Clarksville, TN Online: News, Opinion, Arts & Entertainment.


101st Airborne Division Lifeliner medical team administers influenza vaccination to Soldiers, D.A civilians and sister services in Afghanistan

 

Written by 1st Lt. Verniccia Ford
101st Airborne Division (AA) Sustainment Brigade Public Affairs

101st Sustainment Brigade - LifelinersFort Campbell KY - 101st Airborne Division

Bagram Airfield, Afghanistan – For months on end the 101st Airborne Division Lifeliner medical team has provided exceptional medical support to Soldiers, D.A civilians, and sister service members since arriving to Bagram. As snow covers the mountain peaks and temperatures begin to drop, this five-man team is prepared to combat flu season and maintain readiness.

“Medical preparedness keeps our Soldiers in the fight; it’s the number one priority for the Secretary of the Army and the Chief of Staff,” said Staff Sgt. Tyler Rector, a combat medic assigned to the brigade. “This is the best way to protect our Soldiers from the influenza virus before we enter into the rough winter months.”

Specialist Phillip Pounders, a US Army combat medic assigned to the 101st Resolute Support Sustainment Brigade, inoculates Sgt. Michael Williams, an automated logistics specialist with the influenza vaccine at Bagram Airfield, Afghanistan, Oct. 17. (U.S. Army photo by Spc. Alexes Anderson)

Specialist Phillip Pounders, a US Army combat medic assigned to the 101st Resolute Support Sustainment Brigade, inoculates Sgt. Michael Williams, an automated logistics specialist with the influenza vaccine at Bagram Airfield, Afghanistan, Oct. 17. (U.S. Army photo by Spc. Alexes Anderson)

Flu activity typically begins in October and peaks between December and February. Soldiers are traditionally vaccinated earlier in the flu season to decrease the risk of contracting the virus and getting sick. It became the unit’s main priority when the vaccination became available in Afghanistan.

With ongoing operations, heightened battle rhythms, and 16-24 hour shifts, Maj. David Vise, the brigade’s medical operations officer, strategically planned to inoculate service members in the headquarters building to accommodate division and brigade staff elements.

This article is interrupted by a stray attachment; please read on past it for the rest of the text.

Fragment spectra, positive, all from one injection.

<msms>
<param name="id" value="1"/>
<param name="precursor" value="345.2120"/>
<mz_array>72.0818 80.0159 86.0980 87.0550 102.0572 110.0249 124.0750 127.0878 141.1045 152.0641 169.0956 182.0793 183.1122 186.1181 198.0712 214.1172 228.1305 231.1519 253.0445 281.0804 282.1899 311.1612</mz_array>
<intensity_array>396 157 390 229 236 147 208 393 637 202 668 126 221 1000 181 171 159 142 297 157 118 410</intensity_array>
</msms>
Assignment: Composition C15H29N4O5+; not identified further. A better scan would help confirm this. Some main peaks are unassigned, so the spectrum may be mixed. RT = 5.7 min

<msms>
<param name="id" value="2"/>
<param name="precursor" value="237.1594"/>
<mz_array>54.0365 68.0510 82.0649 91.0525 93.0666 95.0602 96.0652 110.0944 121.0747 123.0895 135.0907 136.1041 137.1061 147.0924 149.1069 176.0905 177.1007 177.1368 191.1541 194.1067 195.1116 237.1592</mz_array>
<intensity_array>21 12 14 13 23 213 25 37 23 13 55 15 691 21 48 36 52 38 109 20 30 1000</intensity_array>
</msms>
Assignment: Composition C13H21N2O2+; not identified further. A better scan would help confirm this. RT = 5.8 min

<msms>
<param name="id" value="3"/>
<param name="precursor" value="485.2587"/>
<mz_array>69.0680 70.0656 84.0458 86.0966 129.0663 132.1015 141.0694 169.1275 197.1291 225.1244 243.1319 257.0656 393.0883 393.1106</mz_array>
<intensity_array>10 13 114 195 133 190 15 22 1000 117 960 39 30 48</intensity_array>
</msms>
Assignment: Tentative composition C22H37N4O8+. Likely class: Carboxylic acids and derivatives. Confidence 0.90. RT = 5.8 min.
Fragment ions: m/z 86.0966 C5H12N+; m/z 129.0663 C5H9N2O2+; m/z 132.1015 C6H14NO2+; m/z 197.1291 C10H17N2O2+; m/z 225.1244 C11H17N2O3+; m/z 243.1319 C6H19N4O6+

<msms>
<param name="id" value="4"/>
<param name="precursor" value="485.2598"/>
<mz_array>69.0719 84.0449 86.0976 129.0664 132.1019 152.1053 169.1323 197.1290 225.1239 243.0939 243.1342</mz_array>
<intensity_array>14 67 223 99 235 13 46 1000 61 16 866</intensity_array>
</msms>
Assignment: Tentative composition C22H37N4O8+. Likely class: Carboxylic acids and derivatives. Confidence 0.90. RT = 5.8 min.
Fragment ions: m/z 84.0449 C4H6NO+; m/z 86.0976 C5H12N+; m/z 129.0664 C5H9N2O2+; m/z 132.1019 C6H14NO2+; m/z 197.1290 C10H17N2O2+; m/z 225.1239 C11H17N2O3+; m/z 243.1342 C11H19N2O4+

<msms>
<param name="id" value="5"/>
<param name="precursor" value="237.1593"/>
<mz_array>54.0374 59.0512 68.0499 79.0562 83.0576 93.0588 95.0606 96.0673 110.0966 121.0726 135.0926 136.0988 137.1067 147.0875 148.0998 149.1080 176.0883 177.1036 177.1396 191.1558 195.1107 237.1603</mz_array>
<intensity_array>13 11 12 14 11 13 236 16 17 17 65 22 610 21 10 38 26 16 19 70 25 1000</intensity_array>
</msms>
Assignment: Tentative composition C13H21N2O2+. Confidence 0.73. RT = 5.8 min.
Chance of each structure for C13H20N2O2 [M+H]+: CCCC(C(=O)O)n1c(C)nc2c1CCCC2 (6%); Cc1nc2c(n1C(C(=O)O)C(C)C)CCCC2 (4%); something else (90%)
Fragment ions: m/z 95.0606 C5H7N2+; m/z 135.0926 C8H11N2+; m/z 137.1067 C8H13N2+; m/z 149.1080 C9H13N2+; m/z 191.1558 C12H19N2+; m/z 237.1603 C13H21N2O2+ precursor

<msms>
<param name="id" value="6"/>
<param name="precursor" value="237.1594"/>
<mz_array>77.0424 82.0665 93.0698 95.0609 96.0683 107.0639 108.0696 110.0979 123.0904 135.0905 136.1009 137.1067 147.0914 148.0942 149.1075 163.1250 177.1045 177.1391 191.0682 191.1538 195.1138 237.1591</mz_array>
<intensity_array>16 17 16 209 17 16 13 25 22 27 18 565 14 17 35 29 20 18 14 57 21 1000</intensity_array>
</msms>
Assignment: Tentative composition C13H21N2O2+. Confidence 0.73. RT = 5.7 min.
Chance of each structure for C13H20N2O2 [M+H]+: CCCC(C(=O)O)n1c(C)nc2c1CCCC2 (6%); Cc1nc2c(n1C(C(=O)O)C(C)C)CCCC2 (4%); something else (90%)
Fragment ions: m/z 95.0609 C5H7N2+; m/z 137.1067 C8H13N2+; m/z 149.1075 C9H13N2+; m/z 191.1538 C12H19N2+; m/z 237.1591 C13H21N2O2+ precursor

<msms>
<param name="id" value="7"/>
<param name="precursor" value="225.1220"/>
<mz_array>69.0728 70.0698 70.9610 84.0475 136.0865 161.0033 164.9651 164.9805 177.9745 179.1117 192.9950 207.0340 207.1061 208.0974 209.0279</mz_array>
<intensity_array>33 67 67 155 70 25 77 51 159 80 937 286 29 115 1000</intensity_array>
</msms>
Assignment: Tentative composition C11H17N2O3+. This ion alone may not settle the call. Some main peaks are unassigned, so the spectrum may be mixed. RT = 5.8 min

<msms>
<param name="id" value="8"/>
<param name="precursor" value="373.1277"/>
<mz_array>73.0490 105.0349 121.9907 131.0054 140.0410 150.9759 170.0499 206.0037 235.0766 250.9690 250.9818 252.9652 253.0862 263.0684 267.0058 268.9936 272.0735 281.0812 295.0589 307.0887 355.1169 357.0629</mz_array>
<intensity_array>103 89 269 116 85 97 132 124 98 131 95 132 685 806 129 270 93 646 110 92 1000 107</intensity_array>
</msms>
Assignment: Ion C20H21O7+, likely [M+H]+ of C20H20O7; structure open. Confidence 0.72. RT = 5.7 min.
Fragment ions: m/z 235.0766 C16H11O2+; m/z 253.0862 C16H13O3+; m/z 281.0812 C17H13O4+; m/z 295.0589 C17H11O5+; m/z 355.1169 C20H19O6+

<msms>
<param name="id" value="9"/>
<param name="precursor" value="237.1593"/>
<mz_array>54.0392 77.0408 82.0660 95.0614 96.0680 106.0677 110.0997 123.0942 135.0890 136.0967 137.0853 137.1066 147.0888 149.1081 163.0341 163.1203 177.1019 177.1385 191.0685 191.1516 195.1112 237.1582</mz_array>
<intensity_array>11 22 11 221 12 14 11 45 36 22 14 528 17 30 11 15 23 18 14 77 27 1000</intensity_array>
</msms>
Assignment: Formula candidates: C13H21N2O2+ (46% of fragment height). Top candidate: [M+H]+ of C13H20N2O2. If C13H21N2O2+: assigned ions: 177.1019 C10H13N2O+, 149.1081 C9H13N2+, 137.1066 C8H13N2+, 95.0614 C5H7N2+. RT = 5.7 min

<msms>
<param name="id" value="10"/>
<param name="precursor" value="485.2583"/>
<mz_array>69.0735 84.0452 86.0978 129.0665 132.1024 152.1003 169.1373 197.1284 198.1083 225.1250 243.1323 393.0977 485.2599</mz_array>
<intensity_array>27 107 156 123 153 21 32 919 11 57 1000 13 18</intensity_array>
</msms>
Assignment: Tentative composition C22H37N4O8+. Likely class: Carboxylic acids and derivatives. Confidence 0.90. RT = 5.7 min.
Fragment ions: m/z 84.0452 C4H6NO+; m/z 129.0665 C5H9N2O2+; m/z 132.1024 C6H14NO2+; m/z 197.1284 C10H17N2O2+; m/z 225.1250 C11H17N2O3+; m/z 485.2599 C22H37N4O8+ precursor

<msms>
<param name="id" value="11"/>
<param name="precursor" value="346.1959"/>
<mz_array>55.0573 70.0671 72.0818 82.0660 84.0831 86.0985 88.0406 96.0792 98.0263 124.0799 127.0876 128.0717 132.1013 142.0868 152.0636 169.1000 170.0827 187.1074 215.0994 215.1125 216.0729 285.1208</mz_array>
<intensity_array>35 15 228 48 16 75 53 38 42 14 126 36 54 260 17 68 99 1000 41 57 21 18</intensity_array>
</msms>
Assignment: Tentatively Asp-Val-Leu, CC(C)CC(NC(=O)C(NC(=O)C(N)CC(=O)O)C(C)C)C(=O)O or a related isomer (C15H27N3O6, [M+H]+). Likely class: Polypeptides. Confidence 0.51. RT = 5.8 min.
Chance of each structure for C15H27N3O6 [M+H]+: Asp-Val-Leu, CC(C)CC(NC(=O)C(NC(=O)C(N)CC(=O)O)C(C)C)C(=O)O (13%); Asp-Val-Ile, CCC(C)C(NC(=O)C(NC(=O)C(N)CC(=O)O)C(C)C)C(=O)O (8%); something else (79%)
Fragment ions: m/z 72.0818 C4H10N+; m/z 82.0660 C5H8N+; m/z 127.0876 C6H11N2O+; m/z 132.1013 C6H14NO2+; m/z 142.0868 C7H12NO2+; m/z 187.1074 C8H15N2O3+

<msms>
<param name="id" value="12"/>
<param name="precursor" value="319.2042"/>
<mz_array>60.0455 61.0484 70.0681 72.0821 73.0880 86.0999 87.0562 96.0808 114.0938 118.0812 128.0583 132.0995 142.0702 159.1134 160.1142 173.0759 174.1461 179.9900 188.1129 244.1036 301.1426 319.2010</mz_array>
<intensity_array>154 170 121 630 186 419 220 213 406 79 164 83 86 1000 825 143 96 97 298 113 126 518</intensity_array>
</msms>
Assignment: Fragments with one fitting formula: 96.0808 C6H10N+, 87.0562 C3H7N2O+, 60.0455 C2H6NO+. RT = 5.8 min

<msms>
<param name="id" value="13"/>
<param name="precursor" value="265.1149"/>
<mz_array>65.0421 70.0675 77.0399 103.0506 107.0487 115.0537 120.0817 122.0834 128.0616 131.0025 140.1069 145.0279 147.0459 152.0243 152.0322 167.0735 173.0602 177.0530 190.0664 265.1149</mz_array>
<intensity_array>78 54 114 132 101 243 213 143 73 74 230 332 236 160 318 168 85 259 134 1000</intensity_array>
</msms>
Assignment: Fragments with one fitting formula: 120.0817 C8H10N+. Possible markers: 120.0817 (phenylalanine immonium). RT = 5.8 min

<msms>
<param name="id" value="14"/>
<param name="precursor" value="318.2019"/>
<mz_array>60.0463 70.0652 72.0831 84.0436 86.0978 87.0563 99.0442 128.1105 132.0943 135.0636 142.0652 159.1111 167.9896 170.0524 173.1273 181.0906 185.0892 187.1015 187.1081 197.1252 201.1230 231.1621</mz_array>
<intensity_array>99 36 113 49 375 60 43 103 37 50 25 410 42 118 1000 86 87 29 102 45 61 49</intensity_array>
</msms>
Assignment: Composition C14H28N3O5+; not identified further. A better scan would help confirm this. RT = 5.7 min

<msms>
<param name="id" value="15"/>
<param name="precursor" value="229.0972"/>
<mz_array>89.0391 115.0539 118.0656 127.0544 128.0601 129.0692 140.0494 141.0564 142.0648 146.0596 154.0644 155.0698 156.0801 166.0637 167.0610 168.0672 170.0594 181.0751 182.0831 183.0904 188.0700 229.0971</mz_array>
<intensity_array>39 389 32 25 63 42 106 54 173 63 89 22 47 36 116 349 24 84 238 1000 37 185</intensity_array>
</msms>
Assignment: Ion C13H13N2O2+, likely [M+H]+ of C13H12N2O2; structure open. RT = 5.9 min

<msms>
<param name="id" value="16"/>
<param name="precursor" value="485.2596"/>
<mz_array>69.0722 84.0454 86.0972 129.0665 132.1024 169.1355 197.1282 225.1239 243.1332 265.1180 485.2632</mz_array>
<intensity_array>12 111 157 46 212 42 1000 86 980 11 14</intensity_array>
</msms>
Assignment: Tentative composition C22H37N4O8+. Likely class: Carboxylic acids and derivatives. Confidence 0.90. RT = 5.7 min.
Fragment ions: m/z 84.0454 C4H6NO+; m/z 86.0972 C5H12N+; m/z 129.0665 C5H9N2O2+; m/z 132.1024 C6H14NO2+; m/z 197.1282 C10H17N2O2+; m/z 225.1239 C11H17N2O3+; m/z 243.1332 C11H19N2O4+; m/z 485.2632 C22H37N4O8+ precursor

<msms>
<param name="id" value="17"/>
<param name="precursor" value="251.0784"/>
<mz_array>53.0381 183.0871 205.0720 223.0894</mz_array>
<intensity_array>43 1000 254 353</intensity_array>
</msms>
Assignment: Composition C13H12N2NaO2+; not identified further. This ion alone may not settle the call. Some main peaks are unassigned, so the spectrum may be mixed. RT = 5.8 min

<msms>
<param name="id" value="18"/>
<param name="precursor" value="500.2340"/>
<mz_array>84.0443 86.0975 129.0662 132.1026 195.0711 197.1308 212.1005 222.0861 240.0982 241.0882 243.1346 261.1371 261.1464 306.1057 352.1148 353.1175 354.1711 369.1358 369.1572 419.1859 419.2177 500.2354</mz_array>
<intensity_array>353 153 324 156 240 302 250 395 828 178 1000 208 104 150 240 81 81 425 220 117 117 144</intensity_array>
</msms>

“With 24-hour operations, it’s imperative that our team is centrally located and easily accessible,” said Vise. “There are so many moving pieces on deployment, I wanted to make this process effortless for the recipients receiving the vaccination.”

Prior to the designated start time, Soldiers, sister service members, and D.A civilians were already lined up by the dozens, patiently waiting to receive their influenza vaccination. On the first day, this five-man-team was able to vaccinate more than 300 personnel within the first several hours.

Specialist Phillip Pounders, a combat medic, assigned 101st Resolute Support Sustainment Brigade, inoculates Sgt. Brianna Sherpa, a construction equipment repair specialist, with the influenza vaccine at Bagram Airfield, Afghanistan, Oct. 17. (U.S. Army photo by Spc. Alexes Anderson)

Specialist Phillip Pounders, a combat medic, assigned 101st Resolute Support Sustainment Brigade, inoculates Sgt. Brianna Sherpa, a construction equipment repair specialist, with the influenza vaccine at Bagram Airfield, Afghanistan, Oct. 17. (U.S. Army photo by Spc. Alexes Anderson)

“I’m really grateful for our medical team and the phenomenal things they do,” said Command Sgt. Maj. Anthony McAdoo, the senior noncommissioned officer for the 101st Resolute Support Sustainment Brigade. “Our main priority is to sustain our Soldiers with the necessities they need so they can continue to thrive. This campaign directly aligns with readiness, not just for our Soldiers, but everyone that’s deployed to support the warfighter.”

Flu rodeos have been conducted at several sites around Bagram. A two man-team travels to various unit footprints so subordinate units are in compliance with medical readiness.

“We are prepared to travel as required to any region of Afghanistan to ensure our service members are able to obtain the vaccinations,” said Maj Jerry Seiler, a family health doctor. “Especially to those austere locations where resources are limited and living conditions aren’t ideal.”

In conjunction with administering the vaccination, the medical team travels to educate personnel on how to take preventative action to prevent illnesses.

Specialist Phillip Pounders and Rector are the driving force behind medical awareness throughout the Airfield. Both service members make it their responsibility to go around educating Soldiers, D.A civilians and NATO counterparts on the importance of good health practices that dramatically reduce the risk of contracting the influenza virus while deployed.

“It’s important that we educate people serving abroad on how to protect themselves and those around them,” said Pounders. “Ultimately, our intent is to protect all deployed personnel from the virus.”

By the end of the flu campaign, the 101st Airborne Division Lifeliner medical team will have vaccinated more 700 personnel deployed in direct support of U.S. Forces Afghanistan and Operation Freedom’s Sentinel. Upon completion of the flu campaign, the Lifeliner medical team will continue to provide support and training to units spread across the Combined Joint Operation Area of Afghanistan.


Sections

News

Topics

, , , , , , , , , , , , , , , , ,

Comments

You must be logged in to post a comment.


  • Visit Us On FacebookVisit Us On TwitterVisit Us On PinterestVisit Us On YoutubeCheck Our FeedVisit Us On Instagram
  • Personal Controls

    Archives